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New Norms for Higher Education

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The reality that we’re in a new era of education is sinking in. The education sector is not in a hiatus from normality; many of the changes triggered by the COVID-19 pandemic this year will be permanent for educators and students alike.

Are the days when a teacher wipes the blackboard clean, opens their classroom door and welcomes a bustle of students in over? Not entirely – but future learning will be far more multifaceted. The unexpected disruption seen in 2020 is actually helping traditional models reconsider their approaches to both teaching and learning, according to students from universities in the UAE and the UK during the Future of Higher Education Virtual Boardroom hosted by HSBC, in collaboration with the UAE Federal Youth Authority.

“There’s no question that this change is what we’ve been waiting for; the education sector must evolve. As a training teacher, I’m working with educators and we can be traditionalists in our approach. When all teaching and learning started going online earlier this year, it was met with a bit of fear and panic. But that’s now changing,” a teacher from Dubai’s University of Wollongong explained.

Digital Impacts

A virtual platform has long been on the cards. Progress was being made, but the COVID-19 pandemic has dramatically accelerated the reform clock. A forecast released in December 2019 suggested the world’s online education market would hit US$350 billion by 2025 worldwide1 – and this was before the surge in online learning this year.

“This is part of a broader shift towards the 4th Industrial Revolution (4IR) that we’re seeing in so many places around the world,” said Dan Howlett, HSBC’s Regional Head of Commercial Banking. HSBC believes that education is a crucial pillar in the socio-economic development of the region, as is technology advancement. This year has seen a greater merging of these two worlds – education and technology – than ever before.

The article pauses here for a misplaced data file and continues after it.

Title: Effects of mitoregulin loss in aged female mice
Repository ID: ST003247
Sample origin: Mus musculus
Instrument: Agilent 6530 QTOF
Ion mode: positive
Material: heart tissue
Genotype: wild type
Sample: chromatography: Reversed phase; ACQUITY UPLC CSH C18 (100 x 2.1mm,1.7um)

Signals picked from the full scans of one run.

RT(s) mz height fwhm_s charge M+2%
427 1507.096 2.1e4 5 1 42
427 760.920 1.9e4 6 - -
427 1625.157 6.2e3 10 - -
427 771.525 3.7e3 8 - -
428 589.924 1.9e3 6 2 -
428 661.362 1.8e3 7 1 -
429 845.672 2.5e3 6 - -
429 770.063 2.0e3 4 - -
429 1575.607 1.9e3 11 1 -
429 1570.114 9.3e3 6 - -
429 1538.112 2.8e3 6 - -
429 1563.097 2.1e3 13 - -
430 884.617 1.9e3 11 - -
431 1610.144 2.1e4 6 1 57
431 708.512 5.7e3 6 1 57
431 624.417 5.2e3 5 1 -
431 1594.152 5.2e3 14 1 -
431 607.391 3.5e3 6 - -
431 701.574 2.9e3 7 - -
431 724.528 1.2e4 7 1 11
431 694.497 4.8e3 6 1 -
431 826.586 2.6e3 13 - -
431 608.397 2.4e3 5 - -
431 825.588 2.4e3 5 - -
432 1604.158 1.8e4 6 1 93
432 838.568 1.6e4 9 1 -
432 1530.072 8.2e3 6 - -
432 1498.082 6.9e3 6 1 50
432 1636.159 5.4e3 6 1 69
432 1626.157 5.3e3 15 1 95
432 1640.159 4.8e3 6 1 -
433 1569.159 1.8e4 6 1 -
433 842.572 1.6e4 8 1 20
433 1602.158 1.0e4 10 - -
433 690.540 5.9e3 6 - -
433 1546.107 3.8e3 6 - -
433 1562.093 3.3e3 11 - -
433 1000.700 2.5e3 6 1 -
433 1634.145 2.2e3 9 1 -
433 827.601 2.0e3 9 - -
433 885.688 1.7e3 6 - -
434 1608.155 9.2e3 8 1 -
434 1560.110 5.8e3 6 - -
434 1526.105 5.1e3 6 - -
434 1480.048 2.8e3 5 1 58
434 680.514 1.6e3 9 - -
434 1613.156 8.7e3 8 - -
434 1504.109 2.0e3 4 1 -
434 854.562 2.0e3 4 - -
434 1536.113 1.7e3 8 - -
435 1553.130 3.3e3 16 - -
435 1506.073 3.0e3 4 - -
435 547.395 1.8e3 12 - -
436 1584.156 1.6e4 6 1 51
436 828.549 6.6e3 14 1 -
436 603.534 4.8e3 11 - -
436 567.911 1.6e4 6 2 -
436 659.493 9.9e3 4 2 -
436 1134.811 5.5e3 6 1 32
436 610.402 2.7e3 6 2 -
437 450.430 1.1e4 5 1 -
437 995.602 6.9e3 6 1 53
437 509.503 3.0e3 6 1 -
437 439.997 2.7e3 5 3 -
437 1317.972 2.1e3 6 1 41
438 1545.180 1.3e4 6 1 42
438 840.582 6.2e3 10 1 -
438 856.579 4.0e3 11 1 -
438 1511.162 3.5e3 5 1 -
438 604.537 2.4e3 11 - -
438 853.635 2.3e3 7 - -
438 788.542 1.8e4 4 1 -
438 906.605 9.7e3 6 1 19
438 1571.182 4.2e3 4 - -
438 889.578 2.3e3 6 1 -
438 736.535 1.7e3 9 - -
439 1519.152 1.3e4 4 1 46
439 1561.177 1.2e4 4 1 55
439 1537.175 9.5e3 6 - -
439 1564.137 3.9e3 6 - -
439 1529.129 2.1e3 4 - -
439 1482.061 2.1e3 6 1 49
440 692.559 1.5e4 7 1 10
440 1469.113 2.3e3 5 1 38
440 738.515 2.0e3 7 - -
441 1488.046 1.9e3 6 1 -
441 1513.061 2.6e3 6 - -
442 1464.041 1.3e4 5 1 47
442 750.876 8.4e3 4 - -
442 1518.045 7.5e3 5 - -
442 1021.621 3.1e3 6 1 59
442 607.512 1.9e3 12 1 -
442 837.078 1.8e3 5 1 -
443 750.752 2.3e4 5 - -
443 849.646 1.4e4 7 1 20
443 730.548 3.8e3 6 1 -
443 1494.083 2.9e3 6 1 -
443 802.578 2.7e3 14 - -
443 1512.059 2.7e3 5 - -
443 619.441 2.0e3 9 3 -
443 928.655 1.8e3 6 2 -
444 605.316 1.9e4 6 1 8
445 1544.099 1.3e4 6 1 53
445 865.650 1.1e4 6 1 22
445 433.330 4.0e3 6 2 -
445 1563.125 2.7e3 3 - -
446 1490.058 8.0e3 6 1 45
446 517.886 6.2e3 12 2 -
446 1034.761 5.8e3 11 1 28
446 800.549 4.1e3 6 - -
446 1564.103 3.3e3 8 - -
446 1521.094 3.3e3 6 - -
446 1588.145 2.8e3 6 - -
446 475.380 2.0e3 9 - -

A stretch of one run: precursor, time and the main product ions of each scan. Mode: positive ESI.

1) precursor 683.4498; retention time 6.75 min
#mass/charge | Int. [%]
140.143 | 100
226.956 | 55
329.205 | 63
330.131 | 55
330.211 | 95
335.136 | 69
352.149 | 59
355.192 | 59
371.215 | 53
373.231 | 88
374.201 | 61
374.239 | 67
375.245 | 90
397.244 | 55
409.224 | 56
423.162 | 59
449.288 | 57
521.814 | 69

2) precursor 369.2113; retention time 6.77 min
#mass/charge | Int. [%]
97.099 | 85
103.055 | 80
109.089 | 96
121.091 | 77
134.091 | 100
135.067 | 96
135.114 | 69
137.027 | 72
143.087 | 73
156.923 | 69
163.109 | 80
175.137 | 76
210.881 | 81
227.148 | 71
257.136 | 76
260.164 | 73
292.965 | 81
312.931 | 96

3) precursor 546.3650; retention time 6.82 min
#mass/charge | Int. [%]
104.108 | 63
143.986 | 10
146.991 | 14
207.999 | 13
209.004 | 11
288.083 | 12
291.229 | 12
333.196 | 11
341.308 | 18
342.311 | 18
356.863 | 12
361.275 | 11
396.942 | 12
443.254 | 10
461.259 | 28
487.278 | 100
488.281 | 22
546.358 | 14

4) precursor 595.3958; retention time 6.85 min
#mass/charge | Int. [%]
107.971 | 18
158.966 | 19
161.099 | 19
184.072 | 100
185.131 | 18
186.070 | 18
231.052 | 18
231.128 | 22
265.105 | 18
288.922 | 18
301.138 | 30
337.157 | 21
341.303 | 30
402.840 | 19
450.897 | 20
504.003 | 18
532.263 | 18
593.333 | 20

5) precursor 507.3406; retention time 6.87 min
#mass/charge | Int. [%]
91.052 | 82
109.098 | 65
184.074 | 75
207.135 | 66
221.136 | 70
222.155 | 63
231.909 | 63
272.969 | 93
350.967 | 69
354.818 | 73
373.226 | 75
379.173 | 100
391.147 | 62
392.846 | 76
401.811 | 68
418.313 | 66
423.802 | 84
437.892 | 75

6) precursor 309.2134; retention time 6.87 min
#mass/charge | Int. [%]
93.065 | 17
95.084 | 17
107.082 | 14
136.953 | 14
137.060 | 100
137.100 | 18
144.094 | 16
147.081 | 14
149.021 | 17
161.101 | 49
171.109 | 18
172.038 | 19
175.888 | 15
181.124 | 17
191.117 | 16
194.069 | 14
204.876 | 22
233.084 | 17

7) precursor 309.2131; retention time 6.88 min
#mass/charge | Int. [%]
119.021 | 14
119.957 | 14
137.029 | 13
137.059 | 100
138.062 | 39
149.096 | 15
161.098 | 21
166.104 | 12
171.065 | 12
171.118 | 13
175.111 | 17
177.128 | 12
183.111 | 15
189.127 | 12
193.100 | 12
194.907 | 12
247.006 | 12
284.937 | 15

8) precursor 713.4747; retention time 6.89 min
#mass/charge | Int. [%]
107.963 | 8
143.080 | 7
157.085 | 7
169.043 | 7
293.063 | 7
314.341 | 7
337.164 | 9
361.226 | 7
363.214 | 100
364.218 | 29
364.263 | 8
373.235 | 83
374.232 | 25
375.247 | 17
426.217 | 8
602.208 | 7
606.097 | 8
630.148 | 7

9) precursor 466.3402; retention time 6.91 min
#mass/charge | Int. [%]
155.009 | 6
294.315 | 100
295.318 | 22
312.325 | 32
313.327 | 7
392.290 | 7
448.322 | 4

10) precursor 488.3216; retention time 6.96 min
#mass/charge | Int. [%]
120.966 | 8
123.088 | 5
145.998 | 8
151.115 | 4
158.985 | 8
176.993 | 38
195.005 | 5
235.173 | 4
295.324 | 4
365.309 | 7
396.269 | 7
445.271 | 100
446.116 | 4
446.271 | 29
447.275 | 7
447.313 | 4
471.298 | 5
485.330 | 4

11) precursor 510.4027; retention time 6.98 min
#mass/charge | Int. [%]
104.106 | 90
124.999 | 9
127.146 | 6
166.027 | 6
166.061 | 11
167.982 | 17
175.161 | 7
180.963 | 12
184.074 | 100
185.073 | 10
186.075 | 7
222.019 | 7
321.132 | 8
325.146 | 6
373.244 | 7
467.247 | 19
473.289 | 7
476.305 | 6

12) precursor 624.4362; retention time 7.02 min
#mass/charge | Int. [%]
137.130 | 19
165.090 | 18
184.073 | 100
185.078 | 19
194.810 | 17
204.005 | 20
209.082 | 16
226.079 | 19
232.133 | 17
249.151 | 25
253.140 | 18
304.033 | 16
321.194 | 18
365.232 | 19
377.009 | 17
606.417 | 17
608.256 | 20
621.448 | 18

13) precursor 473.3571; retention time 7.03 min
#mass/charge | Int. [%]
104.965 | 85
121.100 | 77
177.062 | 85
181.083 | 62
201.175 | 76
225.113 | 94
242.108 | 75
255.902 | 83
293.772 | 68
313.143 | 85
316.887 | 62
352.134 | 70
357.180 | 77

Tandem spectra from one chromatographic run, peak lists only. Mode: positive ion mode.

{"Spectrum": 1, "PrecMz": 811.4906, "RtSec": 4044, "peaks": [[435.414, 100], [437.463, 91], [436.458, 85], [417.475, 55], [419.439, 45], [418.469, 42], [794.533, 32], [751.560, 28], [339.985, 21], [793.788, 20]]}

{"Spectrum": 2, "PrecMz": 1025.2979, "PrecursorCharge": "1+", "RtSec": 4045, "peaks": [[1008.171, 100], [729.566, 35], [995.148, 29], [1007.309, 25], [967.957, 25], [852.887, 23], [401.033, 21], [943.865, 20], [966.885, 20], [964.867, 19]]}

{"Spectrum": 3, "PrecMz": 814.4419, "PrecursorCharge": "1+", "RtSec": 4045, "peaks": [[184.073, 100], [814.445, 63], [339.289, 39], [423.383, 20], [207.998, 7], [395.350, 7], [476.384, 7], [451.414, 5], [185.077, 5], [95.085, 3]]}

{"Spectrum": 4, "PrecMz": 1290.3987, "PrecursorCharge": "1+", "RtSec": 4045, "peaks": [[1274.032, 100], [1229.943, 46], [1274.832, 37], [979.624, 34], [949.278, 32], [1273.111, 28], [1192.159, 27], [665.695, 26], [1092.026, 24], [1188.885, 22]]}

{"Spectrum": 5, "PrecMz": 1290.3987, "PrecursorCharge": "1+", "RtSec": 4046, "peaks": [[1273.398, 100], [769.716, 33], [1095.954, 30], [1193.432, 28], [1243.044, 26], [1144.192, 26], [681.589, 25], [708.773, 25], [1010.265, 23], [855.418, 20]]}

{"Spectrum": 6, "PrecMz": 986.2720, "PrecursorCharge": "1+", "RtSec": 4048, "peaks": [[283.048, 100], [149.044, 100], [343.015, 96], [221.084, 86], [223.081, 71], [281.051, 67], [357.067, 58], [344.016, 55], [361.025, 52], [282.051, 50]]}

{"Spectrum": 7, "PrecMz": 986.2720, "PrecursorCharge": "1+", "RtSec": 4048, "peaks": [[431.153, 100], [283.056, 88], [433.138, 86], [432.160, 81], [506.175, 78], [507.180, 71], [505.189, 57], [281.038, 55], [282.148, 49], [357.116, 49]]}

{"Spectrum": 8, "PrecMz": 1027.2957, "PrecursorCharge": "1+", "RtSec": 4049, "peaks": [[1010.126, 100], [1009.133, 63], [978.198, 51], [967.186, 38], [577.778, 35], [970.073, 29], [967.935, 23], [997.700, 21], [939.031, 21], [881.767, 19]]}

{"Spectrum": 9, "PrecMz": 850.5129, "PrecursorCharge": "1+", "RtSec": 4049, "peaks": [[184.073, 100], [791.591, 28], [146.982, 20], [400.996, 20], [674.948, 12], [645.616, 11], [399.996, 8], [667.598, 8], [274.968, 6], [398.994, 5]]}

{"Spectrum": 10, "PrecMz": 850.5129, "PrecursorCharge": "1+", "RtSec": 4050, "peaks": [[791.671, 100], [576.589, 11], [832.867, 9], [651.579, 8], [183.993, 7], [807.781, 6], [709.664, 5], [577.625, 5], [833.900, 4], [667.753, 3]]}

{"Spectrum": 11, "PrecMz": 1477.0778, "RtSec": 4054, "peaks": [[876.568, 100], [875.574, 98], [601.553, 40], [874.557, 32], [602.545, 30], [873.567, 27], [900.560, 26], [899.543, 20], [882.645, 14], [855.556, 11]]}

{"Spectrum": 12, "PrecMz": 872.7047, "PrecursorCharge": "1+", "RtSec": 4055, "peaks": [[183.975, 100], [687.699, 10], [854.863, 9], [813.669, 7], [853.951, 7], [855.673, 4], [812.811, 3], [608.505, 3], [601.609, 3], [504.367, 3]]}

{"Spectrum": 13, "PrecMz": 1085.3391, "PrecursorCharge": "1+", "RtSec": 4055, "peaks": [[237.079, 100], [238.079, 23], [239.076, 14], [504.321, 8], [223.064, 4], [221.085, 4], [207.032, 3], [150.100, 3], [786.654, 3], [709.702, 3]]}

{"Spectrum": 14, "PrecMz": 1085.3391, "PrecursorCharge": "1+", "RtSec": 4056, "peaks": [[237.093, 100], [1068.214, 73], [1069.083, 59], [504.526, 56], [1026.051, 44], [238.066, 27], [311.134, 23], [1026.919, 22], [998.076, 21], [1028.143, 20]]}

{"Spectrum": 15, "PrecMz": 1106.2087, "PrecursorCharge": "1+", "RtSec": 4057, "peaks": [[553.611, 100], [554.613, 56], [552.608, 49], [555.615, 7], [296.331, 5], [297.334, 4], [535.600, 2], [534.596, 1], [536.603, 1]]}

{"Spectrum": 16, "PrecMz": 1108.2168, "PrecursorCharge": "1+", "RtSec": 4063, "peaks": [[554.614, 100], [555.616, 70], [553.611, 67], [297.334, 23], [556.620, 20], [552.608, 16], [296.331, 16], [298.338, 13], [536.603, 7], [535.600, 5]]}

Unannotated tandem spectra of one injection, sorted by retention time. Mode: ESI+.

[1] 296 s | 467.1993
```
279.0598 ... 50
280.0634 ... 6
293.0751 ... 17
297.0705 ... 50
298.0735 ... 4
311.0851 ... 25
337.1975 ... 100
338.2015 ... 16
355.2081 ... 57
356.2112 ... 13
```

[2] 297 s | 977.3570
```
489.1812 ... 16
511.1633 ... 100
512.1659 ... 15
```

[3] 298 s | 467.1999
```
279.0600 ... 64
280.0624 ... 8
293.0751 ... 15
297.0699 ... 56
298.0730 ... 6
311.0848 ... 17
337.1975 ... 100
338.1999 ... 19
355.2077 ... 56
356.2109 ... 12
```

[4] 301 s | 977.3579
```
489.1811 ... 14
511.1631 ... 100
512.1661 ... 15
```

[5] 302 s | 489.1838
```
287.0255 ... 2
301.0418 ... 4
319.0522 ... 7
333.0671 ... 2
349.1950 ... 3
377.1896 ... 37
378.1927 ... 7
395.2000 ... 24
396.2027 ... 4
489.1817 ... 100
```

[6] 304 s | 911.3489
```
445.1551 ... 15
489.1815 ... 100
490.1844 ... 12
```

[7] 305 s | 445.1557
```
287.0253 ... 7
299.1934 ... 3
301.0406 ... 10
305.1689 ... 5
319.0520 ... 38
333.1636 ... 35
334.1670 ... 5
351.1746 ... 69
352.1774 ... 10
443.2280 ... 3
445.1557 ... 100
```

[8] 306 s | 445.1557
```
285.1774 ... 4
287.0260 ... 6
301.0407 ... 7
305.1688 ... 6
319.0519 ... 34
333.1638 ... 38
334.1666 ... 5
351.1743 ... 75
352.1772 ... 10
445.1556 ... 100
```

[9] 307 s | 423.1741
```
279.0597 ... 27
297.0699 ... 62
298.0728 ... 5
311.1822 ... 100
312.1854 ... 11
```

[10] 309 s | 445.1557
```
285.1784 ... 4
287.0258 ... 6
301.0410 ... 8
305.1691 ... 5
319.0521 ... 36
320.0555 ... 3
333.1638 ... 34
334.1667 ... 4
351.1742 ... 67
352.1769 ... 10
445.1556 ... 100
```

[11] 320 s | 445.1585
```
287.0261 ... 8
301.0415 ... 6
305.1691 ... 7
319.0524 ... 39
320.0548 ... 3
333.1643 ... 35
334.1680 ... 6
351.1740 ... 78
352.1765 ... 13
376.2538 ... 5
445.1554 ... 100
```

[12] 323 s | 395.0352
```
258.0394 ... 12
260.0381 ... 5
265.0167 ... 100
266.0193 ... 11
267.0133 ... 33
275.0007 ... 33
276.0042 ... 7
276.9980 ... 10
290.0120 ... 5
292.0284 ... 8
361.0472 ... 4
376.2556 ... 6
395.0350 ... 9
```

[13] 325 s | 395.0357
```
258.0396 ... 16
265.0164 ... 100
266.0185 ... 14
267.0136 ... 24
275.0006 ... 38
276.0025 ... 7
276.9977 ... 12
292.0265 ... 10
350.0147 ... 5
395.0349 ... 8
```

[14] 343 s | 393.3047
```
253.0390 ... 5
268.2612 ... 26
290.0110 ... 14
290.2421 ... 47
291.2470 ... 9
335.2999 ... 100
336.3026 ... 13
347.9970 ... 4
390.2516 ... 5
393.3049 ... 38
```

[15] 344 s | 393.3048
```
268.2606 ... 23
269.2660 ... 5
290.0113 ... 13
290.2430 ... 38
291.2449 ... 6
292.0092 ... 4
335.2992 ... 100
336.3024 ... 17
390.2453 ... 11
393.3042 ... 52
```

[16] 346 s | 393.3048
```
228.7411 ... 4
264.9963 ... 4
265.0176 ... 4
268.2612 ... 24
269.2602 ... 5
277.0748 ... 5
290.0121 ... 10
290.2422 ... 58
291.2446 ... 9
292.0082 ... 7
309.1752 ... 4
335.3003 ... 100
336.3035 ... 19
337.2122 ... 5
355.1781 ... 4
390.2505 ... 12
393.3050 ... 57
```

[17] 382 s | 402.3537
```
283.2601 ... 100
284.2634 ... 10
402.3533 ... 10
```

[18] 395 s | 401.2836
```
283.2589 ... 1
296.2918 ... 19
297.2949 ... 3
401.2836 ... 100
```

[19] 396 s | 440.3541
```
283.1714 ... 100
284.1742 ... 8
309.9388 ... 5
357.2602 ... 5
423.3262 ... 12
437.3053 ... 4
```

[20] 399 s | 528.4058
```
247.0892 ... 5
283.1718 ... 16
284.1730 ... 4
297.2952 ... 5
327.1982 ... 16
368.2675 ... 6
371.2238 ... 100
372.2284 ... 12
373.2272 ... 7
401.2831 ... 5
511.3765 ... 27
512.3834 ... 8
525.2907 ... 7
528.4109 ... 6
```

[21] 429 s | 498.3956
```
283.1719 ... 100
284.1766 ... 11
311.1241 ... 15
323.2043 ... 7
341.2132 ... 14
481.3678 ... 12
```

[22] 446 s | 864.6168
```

More than one billion jobs – almost one third of all jobs worldwide – are likely to be transformed by technology in the next decade, according to estimates from the Organisation for Economic Co-operation and Development (OECD).2 And by 2022, the World Economic Forum (WEF) expects 133 million new jobs in major economies will be created to meet the demands of the 4IR.3 For context, this volume of jobs equates to nearly ten times the size of the UAE’s entire population in less than two years. Despite the current disruption, educators must ensure that holistic digital literacy rules over piecemeal adoption.

Blended Environments

Learning purely through a screen was not favoured – a point all speakers and our insight polling highlighted. More than two thirds (72 per cent) called for more blended learning during the HSBC Virtual Boardroom.

“On one hand, I see the cost of online studying declining as schools and universities have a larger capacity for teaching, which opens up new avenues for students to embrace higher education,” Gemma Wild, HSBC’s Regional Head of Education, said. “But while the enhanced flexibility in education this year has undeniably had excellent benefits, the blend of online learning and face-to-face learning must become more sophisticated. We can’t have one or the other – both are key.”

Students and teachers alike agreed, saying online learning only risks diluting the co-creation of ideas and knowledge building – essentially the heart of academia. Plus, online education restricts much-needed tangible learning experiences for students studying medicine, engineering and psychology, for example.